Now that the smoke has begun to clear from the 2020 elections, it’s a good time to take stock of the parental choice movement.

The Center for Education Reform has released 2020 grades for charter laws based on a variety of factors, including the number and independence of authorizers, the absence caps/potential for growth, the independence of schools and the equity of funding.

Arizona’s is the only law to receive an A grade (an A-minus). Washington, D.C., Michigan, Minnesota, Florida, Indiana, Colorado, South Carolina, Texas and Utah received B grades. Unfortunately, the number of charter laws receiving D/F grades is almost twice as numerous as A/B grades. In the worst cases, charter school laws don’t produce many charter schools.

Charter school laws are vital to expanding options for families, but they face substantial practical limitations related to starting new schools – securing start-up funding and facilities, in addition to legal limitations. The same politically powerful and powerfully misguided forces that have kept most charter school laws limited also have kept private choice laws limited in a variety of ways.

Moreover, of the four largest states by population (California, Texas, Florida and New York), Florida has the only private choice programs. While Florida has more charter school students than private choice students (329,000 compared with more than 160,000), more than a quarter of the students using vouchers, scholarship tax credits or education savings accounts are Floridians.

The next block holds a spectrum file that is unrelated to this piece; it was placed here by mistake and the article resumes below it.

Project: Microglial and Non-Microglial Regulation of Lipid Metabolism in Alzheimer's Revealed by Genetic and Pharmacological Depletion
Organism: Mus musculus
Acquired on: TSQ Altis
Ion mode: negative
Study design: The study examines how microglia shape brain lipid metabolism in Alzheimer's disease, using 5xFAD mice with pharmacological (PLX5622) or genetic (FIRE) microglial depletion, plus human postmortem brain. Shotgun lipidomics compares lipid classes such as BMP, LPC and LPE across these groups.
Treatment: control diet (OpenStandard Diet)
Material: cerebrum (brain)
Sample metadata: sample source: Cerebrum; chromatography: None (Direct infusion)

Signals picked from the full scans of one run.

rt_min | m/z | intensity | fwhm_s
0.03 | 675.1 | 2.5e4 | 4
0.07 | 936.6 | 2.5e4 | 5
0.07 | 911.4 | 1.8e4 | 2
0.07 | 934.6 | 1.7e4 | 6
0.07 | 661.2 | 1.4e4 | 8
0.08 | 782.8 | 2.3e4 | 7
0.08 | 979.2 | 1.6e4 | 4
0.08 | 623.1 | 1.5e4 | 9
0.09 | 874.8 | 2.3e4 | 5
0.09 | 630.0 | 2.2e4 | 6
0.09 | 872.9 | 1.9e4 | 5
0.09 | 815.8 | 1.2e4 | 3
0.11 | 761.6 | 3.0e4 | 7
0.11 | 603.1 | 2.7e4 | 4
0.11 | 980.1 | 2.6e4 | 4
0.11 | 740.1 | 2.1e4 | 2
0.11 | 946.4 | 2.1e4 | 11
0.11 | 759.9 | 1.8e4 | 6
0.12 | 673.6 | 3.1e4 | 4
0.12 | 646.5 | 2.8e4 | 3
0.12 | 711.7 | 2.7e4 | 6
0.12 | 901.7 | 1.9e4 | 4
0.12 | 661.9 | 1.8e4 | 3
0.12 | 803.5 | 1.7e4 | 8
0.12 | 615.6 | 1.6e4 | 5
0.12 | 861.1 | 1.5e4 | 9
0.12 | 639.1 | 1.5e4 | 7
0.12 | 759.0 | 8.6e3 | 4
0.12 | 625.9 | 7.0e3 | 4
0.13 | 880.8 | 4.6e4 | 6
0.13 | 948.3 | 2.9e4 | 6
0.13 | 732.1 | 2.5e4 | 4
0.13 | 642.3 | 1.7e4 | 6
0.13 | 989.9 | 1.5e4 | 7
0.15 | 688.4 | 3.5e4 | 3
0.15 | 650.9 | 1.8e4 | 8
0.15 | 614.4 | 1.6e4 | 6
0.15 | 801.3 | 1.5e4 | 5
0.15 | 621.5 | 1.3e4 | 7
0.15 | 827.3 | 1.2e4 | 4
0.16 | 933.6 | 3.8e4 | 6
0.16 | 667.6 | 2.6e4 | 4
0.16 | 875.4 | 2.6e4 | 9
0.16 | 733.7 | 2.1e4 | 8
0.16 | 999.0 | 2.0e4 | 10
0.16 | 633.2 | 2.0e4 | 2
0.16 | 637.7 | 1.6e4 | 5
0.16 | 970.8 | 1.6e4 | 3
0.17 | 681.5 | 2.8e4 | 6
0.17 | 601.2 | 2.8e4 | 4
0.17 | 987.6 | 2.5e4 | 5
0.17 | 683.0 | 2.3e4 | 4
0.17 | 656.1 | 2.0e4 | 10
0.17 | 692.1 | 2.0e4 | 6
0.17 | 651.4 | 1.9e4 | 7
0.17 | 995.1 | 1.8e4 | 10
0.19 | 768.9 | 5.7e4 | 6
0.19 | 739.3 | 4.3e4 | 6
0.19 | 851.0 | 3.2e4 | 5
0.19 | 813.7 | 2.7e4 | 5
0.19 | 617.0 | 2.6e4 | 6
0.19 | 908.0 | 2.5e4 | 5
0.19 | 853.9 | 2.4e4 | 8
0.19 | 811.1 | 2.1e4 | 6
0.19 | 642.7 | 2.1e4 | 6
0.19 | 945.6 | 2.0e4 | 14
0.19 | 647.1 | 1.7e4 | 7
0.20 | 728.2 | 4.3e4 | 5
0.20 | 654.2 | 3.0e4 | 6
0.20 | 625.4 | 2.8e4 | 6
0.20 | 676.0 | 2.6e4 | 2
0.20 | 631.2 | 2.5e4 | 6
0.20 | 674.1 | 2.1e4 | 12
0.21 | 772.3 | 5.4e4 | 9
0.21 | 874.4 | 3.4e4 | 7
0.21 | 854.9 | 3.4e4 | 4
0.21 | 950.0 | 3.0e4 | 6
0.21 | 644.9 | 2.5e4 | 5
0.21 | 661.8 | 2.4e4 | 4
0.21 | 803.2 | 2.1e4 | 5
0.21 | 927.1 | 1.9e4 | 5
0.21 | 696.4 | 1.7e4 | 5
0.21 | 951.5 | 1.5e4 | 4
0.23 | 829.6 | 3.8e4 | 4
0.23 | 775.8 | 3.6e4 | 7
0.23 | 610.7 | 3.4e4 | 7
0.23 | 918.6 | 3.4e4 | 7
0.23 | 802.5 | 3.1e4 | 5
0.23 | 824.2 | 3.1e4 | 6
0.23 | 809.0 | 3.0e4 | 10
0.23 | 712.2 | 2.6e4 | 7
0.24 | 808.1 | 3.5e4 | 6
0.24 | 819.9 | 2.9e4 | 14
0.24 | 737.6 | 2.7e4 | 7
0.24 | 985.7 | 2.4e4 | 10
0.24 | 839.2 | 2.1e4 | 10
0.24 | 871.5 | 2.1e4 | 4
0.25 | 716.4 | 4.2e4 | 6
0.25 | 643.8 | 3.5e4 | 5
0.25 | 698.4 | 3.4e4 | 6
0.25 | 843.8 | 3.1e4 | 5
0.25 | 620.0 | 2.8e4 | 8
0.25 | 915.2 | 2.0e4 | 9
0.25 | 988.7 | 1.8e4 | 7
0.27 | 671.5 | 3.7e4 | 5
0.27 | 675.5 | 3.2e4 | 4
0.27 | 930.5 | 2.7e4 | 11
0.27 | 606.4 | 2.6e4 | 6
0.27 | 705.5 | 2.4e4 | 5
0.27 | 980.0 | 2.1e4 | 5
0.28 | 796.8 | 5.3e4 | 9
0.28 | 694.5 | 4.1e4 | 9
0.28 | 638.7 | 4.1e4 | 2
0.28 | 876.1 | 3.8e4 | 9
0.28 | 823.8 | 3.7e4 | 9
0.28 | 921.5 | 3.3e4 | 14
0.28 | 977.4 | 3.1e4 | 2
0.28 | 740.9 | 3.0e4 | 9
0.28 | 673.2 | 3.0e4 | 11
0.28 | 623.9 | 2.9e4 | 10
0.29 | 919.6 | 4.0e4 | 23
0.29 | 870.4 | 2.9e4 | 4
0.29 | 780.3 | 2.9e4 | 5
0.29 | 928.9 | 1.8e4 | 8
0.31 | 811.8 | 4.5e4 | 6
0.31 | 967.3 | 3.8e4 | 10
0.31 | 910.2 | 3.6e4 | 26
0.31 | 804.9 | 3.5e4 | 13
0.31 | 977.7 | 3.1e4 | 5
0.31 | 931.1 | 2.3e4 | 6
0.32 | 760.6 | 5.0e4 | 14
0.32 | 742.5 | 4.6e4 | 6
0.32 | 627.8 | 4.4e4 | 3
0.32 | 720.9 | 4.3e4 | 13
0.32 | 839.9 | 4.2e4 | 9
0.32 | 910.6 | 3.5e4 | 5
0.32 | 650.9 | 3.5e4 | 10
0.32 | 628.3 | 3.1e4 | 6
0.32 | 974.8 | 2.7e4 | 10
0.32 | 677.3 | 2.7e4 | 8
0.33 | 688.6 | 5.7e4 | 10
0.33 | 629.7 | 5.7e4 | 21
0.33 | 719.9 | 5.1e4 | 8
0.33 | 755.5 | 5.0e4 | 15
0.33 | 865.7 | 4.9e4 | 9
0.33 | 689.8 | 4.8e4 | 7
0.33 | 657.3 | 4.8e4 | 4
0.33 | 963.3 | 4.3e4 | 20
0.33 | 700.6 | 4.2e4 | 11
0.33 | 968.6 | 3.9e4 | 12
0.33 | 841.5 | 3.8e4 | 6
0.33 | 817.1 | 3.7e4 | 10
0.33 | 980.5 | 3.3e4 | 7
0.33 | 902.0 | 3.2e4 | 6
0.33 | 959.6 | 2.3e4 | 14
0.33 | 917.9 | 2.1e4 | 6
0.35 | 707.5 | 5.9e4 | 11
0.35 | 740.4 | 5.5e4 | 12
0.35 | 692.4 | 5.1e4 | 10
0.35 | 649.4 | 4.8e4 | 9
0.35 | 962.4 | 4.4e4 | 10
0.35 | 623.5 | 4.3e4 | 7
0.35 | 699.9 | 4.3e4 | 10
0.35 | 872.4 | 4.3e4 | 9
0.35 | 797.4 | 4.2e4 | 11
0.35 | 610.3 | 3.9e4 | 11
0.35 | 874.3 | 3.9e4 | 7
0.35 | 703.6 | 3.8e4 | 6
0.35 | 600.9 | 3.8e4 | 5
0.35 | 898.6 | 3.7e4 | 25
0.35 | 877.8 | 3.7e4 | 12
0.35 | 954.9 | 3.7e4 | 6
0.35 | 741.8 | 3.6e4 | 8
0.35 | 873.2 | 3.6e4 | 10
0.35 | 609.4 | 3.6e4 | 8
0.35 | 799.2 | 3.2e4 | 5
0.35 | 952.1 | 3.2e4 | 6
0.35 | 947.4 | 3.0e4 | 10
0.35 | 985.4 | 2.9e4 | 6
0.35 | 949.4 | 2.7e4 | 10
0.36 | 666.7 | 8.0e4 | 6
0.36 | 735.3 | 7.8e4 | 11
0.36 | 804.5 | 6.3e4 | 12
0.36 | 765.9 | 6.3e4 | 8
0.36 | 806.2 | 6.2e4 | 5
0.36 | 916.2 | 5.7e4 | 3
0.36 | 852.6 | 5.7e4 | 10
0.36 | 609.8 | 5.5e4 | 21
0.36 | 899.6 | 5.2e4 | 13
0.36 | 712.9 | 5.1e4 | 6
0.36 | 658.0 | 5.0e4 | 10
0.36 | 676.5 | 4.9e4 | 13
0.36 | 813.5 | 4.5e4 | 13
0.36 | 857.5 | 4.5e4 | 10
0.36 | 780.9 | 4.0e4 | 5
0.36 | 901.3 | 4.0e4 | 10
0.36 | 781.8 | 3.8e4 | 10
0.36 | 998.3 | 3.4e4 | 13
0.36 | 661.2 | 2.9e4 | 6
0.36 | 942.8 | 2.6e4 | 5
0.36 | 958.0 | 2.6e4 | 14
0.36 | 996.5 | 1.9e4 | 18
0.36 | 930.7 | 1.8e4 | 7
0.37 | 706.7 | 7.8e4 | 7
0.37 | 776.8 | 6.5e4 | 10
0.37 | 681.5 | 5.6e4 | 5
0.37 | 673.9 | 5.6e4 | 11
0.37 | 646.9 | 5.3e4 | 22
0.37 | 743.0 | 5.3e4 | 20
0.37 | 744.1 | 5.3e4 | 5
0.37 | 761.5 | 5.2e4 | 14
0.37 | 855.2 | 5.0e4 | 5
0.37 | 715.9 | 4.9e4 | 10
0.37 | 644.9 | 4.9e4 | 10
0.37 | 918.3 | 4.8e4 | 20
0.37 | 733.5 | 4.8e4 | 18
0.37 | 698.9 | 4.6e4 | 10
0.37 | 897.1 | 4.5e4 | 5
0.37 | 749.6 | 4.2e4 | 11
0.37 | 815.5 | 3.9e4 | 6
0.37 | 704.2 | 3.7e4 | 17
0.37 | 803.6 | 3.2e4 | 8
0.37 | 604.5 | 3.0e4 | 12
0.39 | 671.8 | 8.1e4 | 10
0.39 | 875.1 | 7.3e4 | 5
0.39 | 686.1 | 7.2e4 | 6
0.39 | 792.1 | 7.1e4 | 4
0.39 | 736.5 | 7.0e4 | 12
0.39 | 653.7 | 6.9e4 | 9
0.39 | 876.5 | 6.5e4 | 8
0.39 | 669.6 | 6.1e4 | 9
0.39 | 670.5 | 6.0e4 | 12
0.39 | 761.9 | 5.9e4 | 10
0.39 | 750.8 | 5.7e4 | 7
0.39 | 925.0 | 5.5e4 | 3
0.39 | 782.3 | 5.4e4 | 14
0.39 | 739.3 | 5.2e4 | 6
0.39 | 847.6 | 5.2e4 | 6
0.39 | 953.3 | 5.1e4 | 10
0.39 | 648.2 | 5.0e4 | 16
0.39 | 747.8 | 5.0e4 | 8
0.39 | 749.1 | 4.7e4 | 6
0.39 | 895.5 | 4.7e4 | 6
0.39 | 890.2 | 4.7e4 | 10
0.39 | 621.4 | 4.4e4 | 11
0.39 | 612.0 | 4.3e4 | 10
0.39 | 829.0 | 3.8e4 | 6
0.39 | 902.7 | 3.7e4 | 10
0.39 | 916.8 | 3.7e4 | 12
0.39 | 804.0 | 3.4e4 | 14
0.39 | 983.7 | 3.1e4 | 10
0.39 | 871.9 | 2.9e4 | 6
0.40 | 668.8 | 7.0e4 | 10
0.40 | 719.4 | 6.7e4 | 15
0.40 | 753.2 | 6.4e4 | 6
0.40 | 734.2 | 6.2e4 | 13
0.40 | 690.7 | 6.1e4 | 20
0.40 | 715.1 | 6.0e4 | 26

EdChoice provides this graphic depicting national private school choice numbers in its publication titled The ABCs of School Choice:

Number of ESAs, vouchers and tax credit scholarships

As if the spring of 2020 didn’t do enough academic damage, school districts around the country have begun a second round of shutdowns, which means families need much stronger charter and private choice programs, and innovative solutions, as the need for remediation will exceed the current system’s ability to supply it.

If it ever existed, the time for capped, limited or otherwise hamstrung choice programs has passed. The 2021 legislative sessions will be a time to go big or go home.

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